In the past, I have read a number of books written by British authors. Jane Austen is my all time favorite. I read the Night Circus this year by Erin Morgenstern (I definitely recommend it if you are a reader that likes to imagine your books). Of course I’ve read all the Harry Potter novels (who hasn’t), the Lord of the Ring trilogy by Tolkein, and the Chronicles of Narnia by C.S. Lewis, as well as a number of historical fictions on the British monarchies by Philippa Gregory. With all that said, I’ve decided to avoid British writers. Perhaps I’ll give them a section of their own in the future. Instead I’m focusing on books I’ve heard set in Europe but that I’ve never read. Here’s what I’ve got so far:

  • In the Merde for Love by Stephen Clarke (2005), discovering the culture of the French is a specialty of Stephen Clarke. After reading a great blog post about A Year in the Merde, I scoped out the local library for a copy but instead found the second book in his series. Focused on love in FRANCE, this one is bound to have me laughing.
  • The Leopard by Giuseppe Tomasi di Lampedusa (1958), set in the 1860s ITALYThe Leopard tells the spellbinding story of a decadent, dying Sicilian aristocracy threatened by the approaching forces of democracy and revolution. I actually read this book in college in Italian but unfortunately it didn’t stick well. I thought I’d give it a try in English.
  • Pippi Longstocking by Astrid Lindgren (1945), in a little town in SWEDEN the outrageous red-headed Pippi Longstocking brings adventure to her neighbors. When I was just 4 or 5 my parents took me to the play of Pippi Longstocking but I haven’t read or really heard of her since. This will be a lighthearted and easy read.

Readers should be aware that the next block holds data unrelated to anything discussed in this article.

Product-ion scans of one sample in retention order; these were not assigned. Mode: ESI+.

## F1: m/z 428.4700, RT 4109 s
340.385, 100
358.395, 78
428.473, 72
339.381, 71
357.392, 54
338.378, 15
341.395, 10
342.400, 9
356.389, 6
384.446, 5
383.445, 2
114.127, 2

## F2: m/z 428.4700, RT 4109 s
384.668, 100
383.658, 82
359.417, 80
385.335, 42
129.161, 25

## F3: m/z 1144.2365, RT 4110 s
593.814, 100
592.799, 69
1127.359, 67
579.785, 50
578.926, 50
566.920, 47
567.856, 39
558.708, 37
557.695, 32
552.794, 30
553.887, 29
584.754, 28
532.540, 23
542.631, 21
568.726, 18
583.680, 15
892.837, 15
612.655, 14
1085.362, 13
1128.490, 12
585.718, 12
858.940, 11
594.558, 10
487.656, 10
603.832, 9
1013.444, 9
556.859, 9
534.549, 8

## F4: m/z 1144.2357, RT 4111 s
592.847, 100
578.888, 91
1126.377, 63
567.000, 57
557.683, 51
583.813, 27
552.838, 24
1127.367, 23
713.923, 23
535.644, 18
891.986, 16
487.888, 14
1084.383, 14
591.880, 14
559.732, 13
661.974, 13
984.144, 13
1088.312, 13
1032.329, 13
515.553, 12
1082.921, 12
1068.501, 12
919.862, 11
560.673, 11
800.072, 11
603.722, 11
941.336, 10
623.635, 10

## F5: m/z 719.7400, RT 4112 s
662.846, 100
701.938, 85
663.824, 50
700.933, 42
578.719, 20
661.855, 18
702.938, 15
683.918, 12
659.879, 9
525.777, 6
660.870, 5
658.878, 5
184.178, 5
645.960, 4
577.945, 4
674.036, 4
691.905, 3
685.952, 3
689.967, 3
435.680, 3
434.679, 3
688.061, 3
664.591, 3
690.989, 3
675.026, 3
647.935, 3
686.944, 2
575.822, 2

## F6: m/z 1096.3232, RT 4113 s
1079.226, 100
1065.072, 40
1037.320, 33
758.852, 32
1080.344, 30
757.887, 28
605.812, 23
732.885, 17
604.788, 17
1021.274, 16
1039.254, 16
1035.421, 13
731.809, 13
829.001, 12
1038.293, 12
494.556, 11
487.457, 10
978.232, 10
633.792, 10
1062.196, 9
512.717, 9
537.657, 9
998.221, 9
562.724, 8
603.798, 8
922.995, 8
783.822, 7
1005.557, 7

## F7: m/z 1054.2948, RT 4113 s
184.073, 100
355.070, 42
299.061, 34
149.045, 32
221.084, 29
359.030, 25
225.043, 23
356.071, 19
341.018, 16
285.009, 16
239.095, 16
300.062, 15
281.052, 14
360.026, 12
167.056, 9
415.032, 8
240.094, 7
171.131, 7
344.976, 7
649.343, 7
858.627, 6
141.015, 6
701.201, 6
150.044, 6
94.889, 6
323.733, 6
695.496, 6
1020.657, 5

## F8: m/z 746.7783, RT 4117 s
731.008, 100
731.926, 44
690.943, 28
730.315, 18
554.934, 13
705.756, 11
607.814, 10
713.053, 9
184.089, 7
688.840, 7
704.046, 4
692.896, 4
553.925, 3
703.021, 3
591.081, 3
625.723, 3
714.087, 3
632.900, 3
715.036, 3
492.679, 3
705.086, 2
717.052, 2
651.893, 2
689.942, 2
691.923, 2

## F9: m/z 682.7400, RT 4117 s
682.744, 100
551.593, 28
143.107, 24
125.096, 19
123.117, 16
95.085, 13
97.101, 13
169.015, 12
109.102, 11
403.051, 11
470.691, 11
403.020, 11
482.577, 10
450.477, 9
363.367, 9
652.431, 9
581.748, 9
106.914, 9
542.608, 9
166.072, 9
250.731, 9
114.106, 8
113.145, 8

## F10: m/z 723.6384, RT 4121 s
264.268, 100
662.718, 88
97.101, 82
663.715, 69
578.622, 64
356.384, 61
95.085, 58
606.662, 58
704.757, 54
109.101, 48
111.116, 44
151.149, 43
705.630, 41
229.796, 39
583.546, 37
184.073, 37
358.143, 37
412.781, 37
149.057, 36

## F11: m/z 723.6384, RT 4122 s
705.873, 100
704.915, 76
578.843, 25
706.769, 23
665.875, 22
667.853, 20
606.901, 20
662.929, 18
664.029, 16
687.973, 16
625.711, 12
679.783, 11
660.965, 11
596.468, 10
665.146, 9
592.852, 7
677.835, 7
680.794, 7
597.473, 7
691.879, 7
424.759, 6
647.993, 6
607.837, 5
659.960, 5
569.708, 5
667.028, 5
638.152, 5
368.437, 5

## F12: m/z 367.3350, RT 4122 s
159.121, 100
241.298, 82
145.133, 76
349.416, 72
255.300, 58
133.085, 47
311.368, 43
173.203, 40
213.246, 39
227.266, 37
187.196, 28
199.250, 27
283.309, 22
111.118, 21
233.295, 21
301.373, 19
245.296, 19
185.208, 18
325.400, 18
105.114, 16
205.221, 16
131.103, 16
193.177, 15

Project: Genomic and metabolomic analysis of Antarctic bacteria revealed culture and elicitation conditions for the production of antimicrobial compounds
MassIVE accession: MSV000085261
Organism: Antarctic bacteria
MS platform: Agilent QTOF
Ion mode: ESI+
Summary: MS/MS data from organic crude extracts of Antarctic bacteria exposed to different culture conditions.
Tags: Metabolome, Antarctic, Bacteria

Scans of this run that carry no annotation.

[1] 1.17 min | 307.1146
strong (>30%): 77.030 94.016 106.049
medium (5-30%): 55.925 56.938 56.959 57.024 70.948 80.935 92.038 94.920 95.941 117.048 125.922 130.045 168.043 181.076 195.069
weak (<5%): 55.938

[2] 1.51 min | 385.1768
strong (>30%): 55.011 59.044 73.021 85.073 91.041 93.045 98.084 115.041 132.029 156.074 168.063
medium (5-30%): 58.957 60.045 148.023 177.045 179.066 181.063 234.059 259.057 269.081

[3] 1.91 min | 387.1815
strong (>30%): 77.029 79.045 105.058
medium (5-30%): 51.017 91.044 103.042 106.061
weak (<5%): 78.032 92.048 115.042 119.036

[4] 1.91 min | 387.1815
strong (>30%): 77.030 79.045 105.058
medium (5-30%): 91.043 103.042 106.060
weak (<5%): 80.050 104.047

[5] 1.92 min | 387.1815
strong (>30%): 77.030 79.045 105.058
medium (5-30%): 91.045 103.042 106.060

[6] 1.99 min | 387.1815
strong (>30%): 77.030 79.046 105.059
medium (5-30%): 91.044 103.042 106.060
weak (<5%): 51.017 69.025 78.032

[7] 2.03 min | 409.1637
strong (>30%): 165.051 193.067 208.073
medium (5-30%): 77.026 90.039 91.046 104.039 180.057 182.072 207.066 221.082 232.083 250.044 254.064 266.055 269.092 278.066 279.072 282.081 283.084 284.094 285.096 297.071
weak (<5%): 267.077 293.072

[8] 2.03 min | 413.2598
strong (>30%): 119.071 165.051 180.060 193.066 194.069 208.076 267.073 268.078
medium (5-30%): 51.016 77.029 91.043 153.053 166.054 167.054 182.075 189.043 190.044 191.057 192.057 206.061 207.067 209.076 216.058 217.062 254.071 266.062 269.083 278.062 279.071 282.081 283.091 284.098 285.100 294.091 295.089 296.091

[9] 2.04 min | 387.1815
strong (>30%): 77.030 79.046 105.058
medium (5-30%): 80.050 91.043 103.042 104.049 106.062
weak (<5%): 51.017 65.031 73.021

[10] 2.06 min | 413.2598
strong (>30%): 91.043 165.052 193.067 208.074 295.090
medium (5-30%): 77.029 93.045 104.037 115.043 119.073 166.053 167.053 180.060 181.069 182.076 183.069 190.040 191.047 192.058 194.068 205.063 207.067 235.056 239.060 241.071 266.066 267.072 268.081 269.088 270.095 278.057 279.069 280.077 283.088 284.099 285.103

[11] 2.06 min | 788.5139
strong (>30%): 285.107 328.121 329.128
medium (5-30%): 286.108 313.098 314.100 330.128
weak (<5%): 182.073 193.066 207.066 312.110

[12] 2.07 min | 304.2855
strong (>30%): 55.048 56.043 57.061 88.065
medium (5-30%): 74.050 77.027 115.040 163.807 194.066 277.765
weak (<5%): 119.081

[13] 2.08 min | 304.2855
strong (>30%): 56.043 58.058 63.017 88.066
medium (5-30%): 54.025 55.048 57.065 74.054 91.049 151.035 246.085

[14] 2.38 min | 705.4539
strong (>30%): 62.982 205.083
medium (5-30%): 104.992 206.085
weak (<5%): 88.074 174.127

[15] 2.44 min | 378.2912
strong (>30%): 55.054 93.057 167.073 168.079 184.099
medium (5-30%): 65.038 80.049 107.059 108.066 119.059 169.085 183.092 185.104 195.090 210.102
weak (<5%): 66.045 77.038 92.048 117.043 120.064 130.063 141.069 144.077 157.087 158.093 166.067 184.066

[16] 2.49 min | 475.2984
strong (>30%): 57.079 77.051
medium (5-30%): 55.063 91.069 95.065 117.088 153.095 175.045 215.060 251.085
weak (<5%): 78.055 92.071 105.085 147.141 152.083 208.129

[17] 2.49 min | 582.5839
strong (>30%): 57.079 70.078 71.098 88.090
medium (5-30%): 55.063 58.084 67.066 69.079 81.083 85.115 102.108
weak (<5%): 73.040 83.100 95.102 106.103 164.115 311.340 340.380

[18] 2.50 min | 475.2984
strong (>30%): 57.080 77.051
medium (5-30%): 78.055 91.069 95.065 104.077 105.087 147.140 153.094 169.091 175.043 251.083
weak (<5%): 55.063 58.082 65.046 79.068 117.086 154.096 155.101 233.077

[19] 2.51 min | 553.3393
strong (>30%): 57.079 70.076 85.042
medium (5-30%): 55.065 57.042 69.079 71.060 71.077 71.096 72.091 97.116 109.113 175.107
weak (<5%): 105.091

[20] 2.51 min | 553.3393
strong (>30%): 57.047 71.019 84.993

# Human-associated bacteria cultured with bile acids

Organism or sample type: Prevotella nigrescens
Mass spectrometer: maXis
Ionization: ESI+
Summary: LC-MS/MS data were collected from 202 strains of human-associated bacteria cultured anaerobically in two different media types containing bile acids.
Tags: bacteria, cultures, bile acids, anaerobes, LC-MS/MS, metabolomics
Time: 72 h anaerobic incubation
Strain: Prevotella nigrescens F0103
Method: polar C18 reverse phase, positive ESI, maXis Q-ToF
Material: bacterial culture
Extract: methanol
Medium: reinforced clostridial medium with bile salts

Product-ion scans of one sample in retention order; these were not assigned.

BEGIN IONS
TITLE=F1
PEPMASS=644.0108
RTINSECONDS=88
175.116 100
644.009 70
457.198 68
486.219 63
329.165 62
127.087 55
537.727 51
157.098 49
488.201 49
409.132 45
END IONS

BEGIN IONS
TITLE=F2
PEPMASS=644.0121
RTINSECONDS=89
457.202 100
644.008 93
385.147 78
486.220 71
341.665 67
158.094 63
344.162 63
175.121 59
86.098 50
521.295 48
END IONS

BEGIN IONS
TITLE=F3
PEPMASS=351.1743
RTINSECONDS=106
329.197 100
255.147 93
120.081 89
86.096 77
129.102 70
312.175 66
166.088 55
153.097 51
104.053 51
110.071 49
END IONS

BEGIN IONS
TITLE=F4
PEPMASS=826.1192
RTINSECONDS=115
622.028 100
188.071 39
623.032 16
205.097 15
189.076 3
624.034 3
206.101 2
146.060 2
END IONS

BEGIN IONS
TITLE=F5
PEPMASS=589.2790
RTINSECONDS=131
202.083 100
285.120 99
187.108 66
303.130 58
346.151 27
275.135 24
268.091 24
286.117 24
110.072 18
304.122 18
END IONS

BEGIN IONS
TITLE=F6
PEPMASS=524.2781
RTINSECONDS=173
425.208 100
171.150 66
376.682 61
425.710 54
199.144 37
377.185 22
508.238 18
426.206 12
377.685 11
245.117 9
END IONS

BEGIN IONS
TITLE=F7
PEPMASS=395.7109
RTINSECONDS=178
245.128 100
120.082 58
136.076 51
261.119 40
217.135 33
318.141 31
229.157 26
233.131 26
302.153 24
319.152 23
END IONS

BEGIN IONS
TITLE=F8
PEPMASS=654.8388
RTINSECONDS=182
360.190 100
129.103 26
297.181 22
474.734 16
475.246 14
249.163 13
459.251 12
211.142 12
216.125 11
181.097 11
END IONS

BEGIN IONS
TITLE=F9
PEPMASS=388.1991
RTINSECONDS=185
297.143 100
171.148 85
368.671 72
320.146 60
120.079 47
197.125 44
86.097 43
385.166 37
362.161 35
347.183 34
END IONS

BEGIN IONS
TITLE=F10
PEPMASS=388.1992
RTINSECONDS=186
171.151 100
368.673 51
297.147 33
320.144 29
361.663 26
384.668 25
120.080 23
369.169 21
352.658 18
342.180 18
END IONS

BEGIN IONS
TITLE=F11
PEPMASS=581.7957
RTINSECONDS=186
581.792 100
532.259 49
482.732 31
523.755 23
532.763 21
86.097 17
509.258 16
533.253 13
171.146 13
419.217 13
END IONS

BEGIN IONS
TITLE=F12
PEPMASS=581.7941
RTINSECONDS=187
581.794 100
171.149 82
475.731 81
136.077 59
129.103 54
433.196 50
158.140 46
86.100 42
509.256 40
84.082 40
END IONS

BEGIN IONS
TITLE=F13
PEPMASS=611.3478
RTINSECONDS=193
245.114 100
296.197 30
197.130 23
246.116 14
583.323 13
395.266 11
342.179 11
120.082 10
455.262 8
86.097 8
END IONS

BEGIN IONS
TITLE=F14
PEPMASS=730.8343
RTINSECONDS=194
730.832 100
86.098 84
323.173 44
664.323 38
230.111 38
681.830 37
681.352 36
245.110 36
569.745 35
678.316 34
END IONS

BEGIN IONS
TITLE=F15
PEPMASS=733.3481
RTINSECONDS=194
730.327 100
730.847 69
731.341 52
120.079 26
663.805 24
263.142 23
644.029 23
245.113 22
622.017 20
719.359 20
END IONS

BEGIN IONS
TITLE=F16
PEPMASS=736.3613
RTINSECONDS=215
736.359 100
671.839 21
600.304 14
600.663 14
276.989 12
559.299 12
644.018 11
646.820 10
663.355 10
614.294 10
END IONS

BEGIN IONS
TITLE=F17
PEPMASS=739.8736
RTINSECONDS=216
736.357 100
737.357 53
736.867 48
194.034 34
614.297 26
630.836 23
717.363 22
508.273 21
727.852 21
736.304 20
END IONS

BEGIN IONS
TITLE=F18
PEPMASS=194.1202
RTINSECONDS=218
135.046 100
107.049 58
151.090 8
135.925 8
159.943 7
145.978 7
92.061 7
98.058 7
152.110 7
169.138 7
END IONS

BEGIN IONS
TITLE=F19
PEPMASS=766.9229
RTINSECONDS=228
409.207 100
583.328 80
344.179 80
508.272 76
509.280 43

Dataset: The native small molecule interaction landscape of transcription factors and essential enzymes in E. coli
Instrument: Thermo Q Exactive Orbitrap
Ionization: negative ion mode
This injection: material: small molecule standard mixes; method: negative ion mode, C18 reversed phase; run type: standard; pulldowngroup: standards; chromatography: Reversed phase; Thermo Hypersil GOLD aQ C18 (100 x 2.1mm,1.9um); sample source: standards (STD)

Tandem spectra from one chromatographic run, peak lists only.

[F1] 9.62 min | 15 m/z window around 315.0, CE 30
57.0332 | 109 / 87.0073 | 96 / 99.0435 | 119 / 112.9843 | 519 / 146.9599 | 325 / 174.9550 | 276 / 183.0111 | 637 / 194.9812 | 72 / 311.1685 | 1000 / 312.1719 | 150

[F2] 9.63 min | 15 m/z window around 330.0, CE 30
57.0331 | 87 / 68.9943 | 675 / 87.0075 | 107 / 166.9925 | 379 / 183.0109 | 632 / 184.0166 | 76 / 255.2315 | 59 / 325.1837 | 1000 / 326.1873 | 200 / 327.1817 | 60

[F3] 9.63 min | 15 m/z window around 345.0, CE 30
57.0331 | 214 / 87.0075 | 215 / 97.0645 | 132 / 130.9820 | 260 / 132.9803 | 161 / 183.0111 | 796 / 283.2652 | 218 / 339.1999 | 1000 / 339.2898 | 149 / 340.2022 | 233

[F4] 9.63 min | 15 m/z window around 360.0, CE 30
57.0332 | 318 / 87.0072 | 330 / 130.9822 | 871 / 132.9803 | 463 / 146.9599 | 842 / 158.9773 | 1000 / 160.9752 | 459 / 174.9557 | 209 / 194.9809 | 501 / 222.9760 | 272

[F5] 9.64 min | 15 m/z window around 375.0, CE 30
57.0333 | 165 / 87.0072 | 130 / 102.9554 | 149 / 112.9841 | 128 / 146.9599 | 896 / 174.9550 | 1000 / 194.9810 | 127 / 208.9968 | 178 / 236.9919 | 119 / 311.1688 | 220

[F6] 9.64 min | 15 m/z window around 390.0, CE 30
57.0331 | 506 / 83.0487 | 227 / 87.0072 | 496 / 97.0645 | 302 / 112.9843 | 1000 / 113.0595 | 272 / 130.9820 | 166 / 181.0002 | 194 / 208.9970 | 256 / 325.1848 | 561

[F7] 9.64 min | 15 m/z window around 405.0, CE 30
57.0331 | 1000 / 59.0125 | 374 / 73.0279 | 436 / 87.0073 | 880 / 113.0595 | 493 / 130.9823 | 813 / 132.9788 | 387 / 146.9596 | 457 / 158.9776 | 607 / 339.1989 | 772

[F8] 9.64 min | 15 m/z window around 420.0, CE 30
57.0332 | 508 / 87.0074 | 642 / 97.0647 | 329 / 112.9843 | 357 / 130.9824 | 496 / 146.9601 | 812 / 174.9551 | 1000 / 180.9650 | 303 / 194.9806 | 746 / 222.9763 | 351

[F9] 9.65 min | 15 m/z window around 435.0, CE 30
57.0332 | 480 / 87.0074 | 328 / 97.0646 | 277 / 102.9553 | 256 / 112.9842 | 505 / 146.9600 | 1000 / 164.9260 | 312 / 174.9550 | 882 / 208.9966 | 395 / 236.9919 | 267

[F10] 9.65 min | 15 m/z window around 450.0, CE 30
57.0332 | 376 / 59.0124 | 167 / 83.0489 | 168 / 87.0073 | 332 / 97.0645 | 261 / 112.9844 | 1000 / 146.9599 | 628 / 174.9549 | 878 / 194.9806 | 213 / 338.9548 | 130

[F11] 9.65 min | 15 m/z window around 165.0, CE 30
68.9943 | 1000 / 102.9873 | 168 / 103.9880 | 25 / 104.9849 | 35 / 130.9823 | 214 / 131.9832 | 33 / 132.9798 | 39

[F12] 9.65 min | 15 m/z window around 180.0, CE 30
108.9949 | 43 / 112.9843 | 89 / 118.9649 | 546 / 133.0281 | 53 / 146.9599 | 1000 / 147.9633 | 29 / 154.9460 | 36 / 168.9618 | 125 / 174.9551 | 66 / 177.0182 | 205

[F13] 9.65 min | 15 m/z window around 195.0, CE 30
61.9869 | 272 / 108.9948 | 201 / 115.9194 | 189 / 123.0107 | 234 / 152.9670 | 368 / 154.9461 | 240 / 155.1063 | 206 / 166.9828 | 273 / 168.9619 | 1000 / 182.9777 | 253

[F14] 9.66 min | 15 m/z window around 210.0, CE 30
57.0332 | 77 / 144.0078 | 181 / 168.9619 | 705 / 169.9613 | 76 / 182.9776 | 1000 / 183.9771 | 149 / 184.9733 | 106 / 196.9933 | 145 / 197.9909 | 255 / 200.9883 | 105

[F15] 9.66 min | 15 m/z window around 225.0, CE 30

• Anna Karenina by Leo Tolstoy (1873), a classic I’ve not read yet, Anna Karenina is one of the great novels of RUSSIA. The sensual, rebellious Anna renounces a respectable marriage for an affair that offers passion.
  • Zorba the Greek by Nikos Kazantzakis (1946), the tale of a young intellectual in GREECE who ventures to escape his bookish life with the aid of his boisterous friend, Alexis Zorba

Help me add to my list! Have you read any great books by European authors?

Tea with Margaret Thatcher

 

Although I’ve watched a good number of films lately from around the globe, I haven’t been inspired to blog about any in a while. But this past week I watched the Iron Lady, and actually found myself writing down quotes from the movie (BTW, that is not a regular occurrence). Margaret Thatcher may be a controversial character in Britain’s history, but she definitely said some quotable statements during her tenure in British politics. As a woman with a great deal of responsibility on her shoulders, I think there are some lessons we can all take from her. So with a cup of tea in hand, here is what I have learned from the longest-serving British Prime Minister.